Prohibited Steps Order: How can one be used?

A Prohibited Steps Order is issued under Section 8 of the Children Act 1989 which is requested by one parent to ensure that the other parent does not continue to carry out a single particular action that involves a child or children from that relationship, where that action would prohibit the other parent from fulfilling their parental responsibilities. A prohibited action would, for example, be to stop the other parent from taking the child or children out of the country.


Regrettably, when couples separate, whether married or cohabiting, this split can frequently be far from friendly or amicable. If children are involved, in too many cases they are used, either accidentally or deliberately, as pawns to frustrate, infuriate or hurt the other parent. 

All too often, the actions of one parent may be to their personal benefit or advantage, but that action may not be to the benefit of any child or children from the relationship. At times actions by one or other parent can be driven out of spite and malice as parents lose sight of the fact that the divorce is not the fault of the children.

One of the biggest problems with an acrimonious split is the inability for both parties to discuss future arrangements or agree on what will be best for the child or children calmly and maturely. Instead, it can be challenging to find any common ground and often the decisions made for any children are designed to inflict as much emotional upset on the other party.

For couples who are unable to put aside their differences for the sake of the children, sometimes one or other can be forced to turn to the law for assistance if the behaviour of the other party contradicts their own wishes explicitly. Such instances, beyond trying to take the children out of the country, can include trying to take the child or children out of their current school, trying to take the child on holiday in the UK during term time, or trying to change the registered name of the child. 

When can you not apply for a Prohibited Steps Order?

You have to be careful not to be seen to be too petty or waste the court’s time. If one partner would rather the children not eat fast food, but the other regularly takes them to MacDonald’s, this is not sufficient grounds for an Order. You cannot seek a Prohibited Steps Order if the child is 16 years old or older, and you cannot seek an Order if the child is in the care of the local authority.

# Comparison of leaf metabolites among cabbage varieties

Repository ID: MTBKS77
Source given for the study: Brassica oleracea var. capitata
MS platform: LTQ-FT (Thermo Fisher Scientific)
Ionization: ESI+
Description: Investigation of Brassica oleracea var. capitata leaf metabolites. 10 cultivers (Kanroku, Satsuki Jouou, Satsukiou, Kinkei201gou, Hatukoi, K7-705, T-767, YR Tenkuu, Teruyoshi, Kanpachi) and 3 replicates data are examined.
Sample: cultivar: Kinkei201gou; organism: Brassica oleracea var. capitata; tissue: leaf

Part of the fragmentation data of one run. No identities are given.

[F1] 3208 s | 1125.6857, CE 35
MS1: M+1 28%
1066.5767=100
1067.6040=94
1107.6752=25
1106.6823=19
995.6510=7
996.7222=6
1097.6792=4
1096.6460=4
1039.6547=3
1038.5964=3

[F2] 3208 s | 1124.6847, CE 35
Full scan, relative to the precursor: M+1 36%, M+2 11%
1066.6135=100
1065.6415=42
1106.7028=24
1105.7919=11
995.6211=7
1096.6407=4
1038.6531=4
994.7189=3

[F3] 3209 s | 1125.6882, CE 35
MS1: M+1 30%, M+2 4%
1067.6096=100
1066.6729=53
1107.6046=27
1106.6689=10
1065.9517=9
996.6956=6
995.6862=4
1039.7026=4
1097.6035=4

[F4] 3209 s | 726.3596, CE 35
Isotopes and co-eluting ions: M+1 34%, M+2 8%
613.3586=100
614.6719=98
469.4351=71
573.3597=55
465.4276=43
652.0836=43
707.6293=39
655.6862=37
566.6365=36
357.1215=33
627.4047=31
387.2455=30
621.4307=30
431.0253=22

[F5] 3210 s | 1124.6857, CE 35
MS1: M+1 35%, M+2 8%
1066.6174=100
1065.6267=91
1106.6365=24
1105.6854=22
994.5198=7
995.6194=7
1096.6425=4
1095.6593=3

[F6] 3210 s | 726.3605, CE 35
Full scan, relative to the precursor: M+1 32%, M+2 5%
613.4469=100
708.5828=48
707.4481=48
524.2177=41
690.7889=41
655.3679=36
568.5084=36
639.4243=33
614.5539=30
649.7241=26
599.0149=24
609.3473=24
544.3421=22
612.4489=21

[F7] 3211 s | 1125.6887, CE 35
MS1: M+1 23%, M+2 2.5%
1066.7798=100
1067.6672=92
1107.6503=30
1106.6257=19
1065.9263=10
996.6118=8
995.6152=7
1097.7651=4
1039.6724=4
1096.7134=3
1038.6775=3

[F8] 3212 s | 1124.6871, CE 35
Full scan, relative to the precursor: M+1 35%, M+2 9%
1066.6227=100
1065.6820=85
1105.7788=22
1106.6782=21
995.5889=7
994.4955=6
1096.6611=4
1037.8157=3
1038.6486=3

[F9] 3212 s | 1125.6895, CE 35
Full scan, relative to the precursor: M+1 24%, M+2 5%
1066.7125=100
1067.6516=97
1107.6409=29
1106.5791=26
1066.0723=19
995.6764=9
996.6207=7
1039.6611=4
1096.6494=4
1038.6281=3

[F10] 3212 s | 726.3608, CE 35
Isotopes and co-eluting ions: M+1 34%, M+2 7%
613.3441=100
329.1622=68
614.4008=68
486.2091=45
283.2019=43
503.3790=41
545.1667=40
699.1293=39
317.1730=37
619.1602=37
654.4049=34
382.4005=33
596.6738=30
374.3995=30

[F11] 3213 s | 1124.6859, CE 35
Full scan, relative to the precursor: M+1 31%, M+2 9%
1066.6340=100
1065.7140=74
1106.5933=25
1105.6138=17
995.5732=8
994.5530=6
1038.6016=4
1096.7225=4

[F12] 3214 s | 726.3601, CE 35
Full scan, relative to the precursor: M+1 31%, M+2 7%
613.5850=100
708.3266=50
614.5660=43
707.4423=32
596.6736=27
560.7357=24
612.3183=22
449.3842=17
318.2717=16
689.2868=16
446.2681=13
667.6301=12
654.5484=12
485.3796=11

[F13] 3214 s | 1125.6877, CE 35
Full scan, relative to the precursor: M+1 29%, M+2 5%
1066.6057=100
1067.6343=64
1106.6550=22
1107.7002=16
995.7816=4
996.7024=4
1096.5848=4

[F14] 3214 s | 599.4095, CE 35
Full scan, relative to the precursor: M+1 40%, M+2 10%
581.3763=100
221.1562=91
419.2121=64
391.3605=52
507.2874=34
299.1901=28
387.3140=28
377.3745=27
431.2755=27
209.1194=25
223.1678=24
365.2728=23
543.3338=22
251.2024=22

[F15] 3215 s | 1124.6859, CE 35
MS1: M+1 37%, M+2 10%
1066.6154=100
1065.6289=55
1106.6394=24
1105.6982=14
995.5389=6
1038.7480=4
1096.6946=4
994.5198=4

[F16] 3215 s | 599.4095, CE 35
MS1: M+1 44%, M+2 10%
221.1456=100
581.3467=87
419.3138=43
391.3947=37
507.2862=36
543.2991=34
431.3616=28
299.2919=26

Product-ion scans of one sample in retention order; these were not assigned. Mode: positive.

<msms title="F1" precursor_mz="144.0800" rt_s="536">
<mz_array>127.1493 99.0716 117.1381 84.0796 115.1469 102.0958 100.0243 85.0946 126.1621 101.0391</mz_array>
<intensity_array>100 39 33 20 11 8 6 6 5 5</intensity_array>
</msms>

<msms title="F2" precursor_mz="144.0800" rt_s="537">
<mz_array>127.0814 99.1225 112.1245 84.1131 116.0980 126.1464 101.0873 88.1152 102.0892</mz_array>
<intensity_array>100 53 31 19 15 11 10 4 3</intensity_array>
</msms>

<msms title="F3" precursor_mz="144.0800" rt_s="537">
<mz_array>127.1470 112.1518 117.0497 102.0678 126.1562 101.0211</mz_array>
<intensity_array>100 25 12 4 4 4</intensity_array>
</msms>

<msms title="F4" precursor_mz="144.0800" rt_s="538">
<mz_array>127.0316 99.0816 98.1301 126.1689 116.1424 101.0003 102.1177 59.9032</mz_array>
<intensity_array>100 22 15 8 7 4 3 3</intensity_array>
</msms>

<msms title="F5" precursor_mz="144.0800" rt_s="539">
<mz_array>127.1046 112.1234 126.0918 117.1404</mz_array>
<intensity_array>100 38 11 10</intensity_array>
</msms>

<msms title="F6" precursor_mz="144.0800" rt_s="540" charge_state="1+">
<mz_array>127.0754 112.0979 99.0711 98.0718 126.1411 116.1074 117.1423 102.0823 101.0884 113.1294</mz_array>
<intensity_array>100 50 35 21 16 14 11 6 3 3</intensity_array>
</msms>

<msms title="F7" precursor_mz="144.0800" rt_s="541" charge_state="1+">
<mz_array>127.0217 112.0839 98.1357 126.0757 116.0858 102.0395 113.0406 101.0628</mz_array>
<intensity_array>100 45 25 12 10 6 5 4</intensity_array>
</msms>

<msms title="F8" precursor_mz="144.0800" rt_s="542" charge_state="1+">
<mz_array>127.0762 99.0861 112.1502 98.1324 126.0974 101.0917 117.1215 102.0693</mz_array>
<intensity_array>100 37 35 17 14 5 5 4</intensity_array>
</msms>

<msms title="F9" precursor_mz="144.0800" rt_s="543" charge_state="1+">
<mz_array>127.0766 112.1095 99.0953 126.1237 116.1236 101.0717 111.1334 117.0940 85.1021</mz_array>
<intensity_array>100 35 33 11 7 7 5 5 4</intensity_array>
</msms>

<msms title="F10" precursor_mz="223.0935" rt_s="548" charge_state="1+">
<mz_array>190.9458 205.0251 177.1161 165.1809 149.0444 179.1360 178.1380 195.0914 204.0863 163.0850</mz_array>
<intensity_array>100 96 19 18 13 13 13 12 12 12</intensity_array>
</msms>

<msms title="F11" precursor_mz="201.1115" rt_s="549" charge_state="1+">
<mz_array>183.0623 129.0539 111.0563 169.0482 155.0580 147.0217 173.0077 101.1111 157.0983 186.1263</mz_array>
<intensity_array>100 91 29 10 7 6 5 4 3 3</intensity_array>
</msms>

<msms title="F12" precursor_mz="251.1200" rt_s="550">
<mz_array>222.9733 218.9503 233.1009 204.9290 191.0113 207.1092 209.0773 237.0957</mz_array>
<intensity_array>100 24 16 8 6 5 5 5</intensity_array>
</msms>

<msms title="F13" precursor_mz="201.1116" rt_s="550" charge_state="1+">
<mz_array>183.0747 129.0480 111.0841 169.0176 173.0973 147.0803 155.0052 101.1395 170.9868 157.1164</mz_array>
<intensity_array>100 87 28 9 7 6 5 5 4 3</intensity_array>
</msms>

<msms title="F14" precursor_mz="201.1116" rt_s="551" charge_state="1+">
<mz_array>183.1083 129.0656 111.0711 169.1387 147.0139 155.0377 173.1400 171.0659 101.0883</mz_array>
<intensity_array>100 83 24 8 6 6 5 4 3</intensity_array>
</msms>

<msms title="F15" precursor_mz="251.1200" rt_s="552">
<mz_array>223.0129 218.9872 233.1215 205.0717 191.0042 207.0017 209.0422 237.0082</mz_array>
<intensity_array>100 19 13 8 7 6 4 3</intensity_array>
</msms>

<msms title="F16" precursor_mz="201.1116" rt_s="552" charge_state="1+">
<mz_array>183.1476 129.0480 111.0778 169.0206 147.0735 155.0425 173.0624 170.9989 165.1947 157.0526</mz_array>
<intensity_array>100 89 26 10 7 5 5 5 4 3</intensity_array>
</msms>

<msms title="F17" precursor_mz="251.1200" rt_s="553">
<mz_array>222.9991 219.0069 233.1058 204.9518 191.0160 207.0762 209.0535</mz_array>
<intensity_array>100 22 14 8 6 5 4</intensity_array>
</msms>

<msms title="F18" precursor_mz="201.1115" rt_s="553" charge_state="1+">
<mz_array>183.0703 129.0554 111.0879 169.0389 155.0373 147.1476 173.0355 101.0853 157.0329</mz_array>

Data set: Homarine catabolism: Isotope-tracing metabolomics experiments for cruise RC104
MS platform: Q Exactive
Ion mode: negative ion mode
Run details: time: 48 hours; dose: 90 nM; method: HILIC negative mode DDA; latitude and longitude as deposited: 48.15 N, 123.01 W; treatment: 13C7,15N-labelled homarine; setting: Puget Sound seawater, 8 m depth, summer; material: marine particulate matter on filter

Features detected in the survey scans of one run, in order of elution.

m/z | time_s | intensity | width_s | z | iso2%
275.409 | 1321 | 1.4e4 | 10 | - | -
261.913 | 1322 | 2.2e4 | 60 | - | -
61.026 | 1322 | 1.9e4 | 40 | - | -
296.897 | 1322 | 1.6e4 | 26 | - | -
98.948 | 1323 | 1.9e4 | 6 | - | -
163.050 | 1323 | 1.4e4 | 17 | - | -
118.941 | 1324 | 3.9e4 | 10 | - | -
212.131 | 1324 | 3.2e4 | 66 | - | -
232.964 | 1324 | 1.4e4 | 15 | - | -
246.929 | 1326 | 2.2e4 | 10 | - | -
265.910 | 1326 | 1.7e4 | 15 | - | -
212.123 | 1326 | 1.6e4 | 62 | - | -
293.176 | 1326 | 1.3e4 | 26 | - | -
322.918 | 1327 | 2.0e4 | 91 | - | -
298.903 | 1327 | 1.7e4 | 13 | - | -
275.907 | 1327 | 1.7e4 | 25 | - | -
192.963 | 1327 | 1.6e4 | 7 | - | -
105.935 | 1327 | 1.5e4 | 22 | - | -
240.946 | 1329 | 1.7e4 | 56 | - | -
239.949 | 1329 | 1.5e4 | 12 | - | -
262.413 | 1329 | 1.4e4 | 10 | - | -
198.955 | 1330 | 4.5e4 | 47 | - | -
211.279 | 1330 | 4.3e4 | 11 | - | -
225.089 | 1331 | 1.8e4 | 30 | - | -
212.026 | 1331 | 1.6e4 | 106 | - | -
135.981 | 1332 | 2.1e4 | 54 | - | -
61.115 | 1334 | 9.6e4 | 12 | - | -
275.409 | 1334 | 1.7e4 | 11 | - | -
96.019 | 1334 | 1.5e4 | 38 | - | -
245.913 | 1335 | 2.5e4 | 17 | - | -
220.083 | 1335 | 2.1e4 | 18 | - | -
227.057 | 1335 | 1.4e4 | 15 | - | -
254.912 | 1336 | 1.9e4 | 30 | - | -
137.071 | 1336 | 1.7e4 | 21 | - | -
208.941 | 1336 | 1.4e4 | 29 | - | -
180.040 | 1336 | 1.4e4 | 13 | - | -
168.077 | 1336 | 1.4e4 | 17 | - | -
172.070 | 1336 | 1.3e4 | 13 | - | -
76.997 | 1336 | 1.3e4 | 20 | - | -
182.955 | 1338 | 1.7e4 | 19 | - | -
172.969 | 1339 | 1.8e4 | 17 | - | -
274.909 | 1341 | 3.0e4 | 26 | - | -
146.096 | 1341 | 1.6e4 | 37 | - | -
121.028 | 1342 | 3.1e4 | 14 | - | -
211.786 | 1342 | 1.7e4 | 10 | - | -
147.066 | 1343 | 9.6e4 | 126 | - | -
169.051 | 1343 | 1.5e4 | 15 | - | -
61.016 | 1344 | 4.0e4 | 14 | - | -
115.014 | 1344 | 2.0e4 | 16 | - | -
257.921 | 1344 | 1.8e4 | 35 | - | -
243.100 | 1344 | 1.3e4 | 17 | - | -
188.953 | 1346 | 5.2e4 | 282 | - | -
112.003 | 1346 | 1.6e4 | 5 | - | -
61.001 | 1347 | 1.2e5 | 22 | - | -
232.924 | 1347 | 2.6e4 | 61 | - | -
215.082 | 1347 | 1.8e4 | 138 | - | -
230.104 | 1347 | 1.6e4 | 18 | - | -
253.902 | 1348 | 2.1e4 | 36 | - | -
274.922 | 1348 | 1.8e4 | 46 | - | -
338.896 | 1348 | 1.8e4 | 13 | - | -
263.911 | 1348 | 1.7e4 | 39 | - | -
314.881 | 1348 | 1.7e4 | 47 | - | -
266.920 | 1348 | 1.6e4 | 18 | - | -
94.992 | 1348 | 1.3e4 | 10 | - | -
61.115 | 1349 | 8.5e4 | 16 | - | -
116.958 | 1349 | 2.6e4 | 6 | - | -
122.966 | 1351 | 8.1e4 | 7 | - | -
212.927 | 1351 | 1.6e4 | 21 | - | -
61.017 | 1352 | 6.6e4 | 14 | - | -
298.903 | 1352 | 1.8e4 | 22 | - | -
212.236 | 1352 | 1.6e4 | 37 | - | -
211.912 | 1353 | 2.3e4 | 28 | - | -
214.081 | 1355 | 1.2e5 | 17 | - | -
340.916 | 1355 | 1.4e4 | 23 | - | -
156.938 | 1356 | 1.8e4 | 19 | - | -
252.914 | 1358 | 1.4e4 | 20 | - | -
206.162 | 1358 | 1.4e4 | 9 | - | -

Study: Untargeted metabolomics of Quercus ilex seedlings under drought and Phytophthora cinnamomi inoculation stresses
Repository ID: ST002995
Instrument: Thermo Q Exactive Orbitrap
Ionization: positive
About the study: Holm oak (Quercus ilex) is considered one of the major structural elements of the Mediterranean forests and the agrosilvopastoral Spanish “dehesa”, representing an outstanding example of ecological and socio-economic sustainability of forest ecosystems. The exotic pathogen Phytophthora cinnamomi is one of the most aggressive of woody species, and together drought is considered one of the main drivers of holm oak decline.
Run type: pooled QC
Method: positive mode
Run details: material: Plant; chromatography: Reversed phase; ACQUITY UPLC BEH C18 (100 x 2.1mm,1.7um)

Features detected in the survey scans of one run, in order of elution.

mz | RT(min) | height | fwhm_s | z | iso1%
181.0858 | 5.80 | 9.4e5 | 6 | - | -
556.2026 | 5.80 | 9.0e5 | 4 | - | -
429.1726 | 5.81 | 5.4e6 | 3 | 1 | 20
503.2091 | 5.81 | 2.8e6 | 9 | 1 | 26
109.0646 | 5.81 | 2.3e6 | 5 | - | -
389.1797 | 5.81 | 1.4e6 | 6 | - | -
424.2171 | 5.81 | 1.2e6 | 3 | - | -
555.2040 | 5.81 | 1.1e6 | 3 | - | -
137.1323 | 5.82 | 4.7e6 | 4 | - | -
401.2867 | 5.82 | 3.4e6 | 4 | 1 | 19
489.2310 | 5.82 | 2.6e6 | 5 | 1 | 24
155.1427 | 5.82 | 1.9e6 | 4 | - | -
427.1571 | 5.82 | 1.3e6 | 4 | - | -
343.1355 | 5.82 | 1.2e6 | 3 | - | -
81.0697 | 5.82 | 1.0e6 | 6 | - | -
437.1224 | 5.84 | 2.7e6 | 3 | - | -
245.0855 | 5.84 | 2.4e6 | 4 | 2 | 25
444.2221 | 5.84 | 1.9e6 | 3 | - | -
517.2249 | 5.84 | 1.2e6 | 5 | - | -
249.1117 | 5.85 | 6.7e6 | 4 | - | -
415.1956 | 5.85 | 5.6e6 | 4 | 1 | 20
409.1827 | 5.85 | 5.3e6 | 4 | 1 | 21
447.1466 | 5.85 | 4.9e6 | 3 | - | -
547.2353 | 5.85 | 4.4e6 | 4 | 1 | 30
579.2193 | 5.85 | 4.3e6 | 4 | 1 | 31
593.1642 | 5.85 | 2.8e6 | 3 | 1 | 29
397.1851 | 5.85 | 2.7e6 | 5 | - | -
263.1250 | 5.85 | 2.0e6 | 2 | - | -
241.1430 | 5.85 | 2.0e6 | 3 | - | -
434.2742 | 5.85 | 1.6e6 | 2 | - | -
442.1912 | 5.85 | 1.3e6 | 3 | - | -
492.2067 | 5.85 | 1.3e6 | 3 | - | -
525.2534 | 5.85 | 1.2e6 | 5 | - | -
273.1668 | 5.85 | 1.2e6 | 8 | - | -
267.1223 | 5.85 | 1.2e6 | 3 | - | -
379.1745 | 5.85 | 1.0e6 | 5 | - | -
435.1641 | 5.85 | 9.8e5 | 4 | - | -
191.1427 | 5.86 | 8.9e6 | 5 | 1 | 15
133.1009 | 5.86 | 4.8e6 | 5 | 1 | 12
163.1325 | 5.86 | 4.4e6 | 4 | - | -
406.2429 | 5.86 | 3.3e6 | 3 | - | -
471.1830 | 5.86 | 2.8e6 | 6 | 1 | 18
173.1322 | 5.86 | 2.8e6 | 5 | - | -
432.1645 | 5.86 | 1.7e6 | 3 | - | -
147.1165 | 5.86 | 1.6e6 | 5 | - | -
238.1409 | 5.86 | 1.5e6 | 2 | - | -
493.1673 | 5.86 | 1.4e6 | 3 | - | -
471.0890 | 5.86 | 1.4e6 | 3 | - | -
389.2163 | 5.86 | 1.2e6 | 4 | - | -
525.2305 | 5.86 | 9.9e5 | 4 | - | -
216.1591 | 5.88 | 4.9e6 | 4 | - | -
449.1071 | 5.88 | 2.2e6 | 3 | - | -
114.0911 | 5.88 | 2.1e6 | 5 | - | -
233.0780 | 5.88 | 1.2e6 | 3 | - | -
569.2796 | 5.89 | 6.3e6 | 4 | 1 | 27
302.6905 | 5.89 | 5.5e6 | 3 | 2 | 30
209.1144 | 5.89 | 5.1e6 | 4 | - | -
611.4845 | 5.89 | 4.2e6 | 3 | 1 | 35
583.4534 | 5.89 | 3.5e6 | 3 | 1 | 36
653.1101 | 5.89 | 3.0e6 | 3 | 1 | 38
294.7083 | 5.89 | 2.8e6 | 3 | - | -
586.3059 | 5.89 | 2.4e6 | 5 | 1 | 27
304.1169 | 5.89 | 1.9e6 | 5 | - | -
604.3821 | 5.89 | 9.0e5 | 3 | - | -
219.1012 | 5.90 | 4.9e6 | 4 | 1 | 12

How do you apply for a Prohibited Steps Order?

To apply for a Prohibited Steps Order, you must submit/file a C100 application form with the court. When the form is submitted, you will also have to demonstrate that every effort has been made to attend mediation. This is not required where the applicant is in a physically abusive relationship and has suffered from domestic violence. Once the application has been submitted, then the court will then list the application for a first dispute resolution hearing.

What is an Emergency Prohibited Steps Order?

Before an emergency, Prohibited Steps Order will only be considered provided that an imminent threat can be proven, or at least that substantial evidence exists. If accepted, the application is treated as being made ‘without notice’, meaning that the other party will not be advised that the application has been made, and consequently they will be unlikely to attend the emergency hearing. However, the court will still list an additional hearing which the other party, the respondent, will have to attend. 


If you have found yourself in a situation where you believe the father, or mother of your children, is acting in such a way as to restrict your ability to act fully as a parent, then here at family law solicitors we would strongly recommend you contact us as soon as possible and they will be thrilled to help you submit the necessary C100 application form.



This site uses cookies to make it more useful and reliable. See our privacy policy. Do not use this site if you do not consent to our use of cookies.